Any program that uses a graphical user interface, such as a Java application written for Windows is event driven.

Events are supported by a number of packages, including java.util, java.awt and java.awt.event.

Most events to which your program will respond are generated when the user interacts whit a GUI based program. Types of events: those generated by the mouse, the keyboard, various GUI controls, such as a push button, scroll bar or check box.

The AWT (Abstract Window Toolkit) was Javas first GUI framework and it offers a simple way to present the basics of event handling.

The Delegation Event Model:

The modern approach to handling events is based on the delegation event model, which defines standard and consistent mechanisms to generate and process events. Its concept is quite simple: a source generates an event and sends it to one or more listeners. In this scheme, the listener simply waits until it receives an event. Once an event is received, the listener processes the event and then returns. The advantage of this design is that the application logic that processes events is cleanly separated from the user interface logic that generates those events. A user interface element is able to „delegate“ the processing of an event to a separate piece of code.

In the delegation event model. Listeners must register with a source in order to receive an event notification, so notifications are sent only to listeners that want to receive them.


In the delegation model, an event is an object that describes a state change in a source. Among other causes, an event can be generated as a consequence of a person interacting with the elements in a graphical user interface (pressing a button, entering a character via the keyboard, selecting an item in a list and clicking the mouse).

Events can also occur that are not directly caused by interactions with a user interface. For example, an event can be generated when a timer expires, a counter exceeds a value, a software or hardware failure ocurs or an operation is completed.

Event Sources:

A source is an object that generates an event. This occur when the internal state of that object changes in some way. Sources may generate more than one type of event. A source must register listeners in order for the listeners to receive notifications about a specific type of event.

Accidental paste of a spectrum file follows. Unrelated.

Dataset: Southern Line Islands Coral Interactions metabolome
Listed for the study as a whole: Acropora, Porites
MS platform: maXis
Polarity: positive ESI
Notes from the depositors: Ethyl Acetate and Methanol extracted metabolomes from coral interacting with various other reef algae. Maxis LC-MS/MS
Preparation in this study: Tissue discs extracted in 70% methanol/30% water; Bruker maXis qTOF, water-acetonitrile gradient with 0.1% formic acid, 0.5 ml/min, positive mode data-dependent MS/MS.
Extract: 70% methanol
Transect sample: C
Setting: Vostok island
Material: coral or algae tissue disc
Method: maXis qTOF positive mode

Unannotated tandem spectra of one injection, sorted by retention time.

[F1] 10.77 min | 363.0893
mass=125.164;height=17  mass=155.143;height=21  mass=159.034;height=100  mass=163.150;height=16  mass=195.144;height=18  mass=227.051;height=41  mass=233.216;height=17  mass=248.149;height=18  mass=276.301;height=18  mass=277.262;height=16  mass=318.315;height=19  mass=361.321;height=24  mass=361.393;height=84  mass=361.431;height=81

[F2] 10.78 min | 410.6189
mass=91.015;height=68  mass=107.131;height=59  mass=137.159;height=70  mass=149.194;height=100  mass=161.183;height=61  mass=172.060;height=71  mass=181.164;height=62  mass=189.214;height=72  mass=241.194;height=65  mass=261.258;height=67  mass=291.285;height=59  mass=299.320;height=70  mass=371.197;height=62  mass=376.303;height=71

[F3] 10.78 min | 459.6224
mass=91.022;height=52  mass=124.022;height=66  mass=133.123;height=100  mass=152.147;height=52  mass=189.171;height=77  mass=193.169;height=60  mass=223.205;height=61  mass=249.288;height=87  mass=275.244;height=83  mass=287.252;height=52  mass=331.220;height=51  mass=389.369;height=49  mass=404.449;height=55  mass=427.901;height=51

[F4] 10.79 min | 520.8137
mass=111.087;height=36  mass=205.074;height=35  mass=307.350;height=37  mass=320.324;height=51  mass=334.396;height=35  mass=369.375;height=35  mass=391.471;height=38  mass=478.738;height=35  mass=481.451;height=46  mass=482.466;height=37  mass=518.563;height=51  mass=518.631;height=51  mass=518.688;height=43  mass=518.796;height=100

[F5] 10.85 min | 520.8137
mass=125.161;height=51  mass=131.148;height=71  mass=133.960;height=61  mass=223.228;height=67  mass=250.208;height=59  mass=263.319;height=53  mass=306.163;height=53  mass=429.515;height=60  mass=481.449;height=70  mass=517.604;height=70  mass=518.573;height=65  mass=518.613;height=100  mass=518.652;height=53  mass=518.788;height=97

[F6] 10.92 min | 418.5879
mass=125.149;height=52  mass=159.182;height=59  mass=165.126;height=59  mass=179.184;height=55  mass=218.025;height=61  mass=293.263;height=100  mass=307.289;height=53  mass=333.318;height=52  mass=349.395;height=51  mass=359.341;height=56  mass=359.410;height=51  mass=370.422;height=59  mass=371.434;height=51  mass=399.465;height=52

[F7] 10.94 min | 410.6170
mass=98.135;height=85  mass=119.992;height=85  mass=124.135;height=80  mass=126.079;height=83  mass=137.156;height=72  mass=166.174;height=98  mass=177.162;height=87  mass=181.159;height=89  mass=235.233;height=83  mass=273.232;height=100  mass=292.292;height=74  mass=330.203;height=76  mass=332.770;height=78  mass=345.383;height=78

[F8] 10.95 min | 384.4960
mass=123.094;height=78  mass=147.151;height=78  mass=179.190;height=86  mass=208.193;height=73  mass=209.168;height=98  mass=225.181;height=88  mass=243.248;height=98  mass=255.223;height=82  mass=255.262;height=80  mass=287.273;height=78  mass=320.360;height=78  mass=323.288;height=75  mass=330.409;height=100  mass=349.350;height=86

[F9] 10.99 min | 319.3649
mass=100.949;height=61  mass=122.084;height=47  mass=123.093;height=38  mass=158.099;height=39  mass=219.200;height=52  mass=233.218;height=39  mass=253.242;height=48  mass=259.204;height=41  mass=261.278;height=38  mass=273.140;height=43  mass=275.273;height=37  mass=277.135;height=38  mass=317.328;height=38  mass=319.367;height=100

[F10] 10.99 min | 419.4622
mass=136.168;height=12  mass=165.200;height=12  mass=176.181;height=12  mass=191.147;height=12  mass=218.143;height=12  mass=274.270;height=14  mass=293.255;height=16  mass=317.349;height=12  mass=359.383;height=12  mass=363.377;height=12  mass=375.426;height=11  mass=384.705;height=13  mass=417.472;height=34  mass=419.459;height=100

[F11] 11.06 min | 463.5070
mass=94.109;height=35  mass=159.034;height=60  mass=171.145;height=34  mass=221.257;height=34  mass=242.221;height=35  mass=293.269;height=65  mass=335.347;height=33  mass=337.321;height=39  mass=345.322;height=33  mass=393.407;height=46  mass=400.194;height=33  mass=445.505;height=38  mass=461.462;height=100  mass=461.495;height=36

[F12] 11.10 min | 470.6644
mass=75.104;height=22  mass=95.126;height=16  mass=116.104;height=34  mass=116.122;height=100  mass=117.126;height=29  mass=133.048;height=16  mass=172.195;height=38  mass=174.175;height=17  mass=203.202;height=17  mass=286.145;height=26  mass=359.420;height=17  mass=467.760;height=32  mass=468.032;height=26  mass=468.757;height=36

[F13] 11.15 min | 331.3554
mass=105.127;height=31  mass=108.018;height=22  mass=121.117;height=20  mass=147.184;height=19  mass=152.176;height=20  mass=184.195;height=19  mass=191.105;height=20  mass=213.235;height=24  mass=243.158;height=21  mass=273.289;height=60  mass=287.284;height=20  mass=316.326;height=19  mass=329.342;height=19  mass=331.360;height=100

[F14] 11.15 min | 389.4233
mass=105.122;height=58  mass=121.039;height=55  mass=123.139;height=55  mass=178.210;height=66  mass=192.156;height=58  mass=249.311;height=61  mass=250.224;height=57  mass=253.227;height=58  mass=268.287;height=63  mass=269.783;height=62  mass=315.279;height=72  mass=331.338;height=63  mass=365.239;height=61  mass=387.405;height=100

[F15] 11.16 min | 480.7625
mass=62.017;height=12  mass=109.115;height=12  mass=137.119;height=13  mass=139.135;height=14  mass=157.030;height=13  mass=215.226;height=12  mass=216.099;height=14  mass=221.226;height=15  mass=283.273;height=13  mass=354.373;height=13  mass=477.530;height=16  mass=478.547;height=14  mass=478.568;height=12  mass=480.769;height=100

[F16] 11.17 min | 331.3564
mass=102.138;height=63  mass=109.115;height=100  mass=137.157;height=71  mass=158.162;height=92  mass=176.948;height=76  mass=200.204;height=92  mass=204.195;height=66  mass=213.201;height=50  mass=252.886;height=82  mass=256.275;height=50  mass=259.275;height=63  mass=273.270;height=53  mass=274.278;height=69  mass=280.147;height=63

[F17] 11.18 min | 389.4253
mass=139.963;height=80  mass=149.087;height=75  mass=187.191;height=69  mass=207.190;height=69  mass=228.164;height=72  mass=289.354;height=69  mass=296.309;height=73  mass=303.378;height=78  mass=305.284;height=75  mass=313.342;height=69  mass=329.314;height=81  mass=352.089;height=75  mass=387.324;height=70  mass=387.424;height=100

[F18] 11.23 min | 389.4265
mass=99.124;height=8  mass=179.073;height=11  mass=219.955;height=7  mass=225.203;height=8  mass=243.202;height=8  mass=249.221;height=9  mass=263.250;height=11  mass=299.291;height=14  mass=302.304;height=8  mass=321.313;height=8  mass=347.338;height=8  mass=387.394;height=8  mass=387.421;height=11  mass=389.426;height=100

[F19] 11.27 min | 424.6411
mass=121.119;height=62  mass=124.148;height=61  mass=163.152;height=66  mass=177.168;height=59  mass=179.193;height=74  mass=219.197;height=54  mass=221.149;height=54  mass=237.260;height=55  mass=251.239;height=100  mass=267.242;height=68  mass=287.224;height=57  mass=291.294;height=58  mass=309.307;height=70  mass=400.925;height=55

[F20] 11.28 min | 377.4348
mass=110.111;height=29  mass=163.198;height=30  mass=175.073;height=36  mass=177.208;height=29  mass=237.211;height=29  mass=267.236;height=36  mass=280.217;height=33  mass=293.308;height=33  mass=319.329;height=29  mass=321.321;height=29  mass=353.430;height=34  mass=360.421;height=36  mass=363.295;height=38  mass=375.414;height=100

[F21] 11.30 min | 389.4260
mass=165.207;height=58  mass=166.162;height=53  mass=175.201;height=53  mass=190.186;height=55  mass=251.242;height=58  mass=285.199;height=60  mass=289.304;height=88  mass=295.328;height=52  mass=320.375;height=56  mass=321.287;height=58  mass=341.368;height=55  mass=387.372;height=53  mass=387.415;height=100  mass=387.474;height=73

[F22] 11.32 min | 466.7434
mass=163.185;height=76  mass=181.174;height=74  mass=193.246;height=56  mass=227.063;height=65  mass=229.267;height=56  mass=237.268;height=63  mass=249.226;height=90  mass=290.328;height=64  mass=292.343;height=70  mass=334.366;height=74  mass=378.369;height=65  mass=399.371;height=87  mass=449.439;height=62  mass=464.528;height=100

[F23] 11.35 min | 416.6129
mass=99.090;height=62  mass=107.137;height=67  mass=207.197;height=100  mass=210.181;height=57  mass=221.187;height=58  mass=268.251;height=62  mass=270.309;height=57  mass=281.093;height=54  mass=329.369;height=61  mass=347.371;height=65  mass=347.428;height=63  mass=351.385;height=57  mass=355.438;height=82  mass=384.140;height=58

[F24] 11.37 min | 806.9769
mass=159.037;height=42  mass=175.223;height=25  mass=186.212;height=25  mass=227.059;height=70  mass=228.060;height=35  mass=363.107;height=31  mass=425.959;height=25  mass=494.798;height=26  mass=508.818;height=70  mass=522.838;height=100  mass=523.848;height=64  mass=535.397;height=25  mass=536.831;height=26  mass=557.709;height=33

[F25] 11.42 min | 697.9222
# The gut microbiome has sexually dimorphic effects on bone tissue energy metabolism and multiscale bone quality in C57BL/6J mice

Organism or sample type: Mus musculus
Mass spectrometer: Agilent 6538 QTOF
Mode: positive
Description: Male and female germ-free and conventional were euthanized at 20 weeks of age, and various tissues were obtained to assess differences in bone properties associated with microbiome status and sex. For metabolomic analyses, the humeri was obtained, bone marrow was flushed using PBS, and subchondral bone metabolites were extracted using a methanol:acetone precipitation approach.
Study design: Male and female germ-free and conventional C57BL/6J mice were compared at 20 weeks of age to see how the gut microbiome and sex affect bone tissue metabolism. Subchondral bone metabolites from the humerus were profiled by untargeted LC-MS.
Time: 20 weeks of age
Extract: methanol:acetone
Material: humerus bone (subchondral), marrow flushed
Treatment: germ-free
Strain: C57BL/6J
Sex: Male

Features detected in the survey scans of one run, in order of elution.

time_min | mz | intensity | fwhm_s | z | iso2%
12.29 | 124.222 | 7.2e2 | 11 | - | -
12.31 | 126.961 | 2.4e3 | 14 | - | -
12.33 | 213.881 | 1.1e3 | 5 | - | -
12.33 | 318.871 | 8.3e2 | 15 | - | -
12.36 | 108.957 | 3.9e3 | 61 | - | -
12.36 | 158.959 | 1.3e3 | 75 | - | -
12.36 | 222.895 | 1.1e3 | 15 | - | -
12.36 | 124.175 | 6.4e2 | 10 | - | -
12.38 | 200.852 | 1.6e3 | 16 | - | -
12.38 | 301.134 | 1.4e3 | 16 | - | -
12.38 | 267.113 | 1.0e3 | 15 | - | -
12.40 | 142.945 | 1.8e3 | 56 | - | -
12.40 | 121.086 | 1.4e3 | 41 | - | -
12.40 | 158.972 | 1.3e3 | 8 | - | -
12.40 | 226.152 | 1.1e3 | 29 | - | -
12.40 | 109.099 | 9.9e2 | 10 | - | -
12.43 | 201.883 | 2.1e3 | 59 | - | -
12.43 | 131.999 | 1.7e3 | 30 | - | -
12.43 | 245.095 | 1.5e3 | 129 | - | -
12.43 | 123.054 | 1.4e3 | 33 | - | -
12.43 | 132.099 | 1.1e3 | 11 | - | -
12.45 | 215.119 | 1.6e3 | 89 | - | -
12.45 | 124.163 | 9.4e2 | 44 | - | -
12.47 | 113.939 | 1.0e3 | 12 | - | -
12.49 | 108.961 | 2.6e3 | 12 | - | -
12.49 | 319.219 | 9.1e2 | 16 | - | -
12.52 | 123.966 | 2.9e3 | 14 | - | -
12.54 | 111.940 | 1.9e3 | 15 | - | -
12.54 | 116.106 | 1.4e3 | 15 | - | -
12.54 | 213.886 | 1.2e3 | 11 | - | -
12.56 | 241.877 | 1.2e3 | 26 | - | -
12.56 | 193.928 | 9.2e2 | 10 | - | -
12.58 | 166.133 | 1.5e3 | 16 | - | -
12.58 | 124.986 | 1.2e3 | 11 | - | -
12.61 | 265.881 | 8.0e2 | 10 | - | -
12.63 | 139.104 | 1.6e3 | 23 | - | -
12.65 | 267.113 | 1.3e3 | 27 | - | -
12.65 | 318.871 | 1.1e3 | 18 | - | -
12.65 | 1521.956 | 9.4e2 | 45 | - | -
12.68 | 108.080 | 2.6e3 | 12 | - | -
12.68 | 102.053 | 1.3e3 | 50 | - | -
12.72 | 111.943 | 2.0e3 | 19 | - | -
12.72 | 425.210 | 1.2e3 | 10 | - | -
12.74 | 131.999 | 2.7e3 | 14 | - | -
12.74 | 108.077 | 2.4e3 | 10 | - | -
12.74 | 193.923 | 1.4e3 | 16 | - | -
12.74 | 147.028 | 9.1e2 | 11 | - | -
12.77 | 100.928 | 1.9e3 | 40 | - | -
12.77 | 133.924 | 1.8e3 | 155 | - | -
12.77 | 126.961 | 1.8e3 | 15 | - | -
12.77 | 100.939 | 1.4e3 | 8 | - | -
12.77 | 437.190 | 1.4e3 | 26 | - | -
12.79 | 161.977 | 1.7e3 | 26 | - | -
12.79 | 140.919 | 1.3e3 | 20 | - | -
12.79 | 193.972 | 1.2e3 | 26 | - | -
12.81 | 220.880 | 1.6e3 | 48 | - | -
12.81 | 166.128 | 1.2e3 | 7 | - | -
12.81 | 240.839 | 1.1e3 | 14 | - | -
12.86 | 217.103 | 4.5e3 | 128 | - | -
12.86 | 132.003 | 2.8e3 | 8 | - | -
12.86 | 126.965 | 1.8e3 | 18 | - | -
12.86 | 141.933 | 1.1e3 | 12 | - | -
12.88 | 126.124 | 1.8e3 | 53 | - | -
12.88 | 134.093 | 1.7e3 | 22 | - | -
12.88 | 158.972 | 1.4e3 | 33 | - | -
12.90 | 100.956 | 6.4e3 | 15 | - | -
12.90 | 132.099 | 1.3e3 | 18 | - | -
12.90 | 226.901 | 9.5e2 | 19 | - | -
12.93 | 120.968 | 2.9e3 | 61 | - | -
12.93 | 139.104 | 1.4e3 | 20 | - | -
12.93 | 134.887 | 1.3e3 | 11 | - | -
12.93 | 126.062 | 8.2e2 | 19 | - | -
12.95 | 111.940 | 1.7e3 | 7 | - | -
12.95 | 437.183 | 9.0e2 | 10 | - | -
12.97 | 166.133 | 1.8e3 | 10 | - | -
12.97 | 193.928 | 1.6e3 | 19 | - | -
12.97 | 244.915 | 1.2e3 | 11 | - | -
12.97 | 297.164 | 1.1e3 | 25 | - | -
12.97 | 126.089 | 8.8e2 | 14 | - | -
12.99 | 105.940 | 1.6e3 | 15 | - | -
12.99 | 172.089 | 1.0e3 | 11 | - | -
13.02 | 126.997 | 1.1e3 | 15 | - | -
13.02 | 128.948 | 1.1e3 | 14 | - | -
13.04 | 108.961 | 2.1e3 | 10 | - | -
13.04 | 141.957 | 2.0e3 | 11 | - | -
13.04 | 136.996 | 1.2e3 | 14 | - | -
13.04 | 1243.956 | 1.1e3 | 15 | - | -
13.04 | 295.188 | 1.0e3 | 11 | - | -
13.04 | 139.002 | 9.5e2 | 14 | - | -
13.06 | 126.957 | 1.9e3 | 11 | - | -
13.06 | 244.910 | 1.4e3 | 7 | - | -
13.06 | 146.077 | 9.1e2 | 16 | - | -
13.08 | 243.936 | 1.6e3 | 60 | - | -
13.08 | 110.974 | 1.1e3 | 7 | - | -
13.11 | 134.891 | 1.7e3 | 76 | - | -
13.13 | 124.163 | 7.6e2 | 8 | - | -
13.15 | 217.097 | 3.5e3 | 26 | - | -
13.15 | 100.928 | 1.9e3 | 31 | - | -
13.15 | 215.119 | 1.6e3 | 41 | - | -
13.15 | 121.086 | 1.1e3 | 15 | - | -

Each type of event has its own registration method. Here is the general, form:

public void addTypeListener (TypeListener el)

In this example, Type is the name of the event and el is a reference to the event listener.


  • addKeyListener() is a method that registers a keyboard event listener;

  • addMouseMotionListener() is a method that registers a mouse motion listener.

When an event occurs, all registered listeners are notified and receive a copy of the event object. This is known as multicasating the event. In all cases, notifications are sent only to listeners that register to receive them.

Some sources may allow only one listener to register. This is known as unicasting the event and the general form of such a method is this:

public void addTypeListener (TypeListener el) throws


In this exmple Type is also the name of the event and el is a reference to the event listener.

A source must also provide a method that allows a listener to unregister an interest in a specific type of event. The general form of such method is:

public void removeTypeListener (TypeListener el)

The methods that add or remove listeners are provided by the source that generates events. For example Component, which is a top-level class defined by the AWT, provides methods to add and remove keyboard and mouse event listeners.

Event Listeners:

A listener is an object that is notified when an evenr occurs. It has two major requirements. First, it must have been registered with one or more sources to receive notifications about specific types of events. Second, it must implement methods to receive and process these notifications. In other words, the listener must supply the event handlers.

The methods that receive and process events are defined in a set of interfaces, such as those found in java.awt.event.


The MouseMotionListener interface defines two methods to receive notifications when the mouse is dragged or moved. Any object may handle one or both of these events if it provides an implementation of this interface.


An event handler must return quickly. For the most part, a GUI program shgould not enter a “mode” of operation in which it maintains control for an extended period. Instead, it must perform specific actions in response to events and then return control to the run-time system. Failure to do this can cause your program to appear sluggish or even non-responsive. If your program needs to perform a repetitive task, such as scrolling a banner, it must do so by starting a separate thread. In short, when your program receives an event, it must process it immediately and then return.

That’s it for the first part. In part two we will talk about Event Classes.

Source: Herbert Schildt – Java. The Complete Reference. Tenth Edition – 2017.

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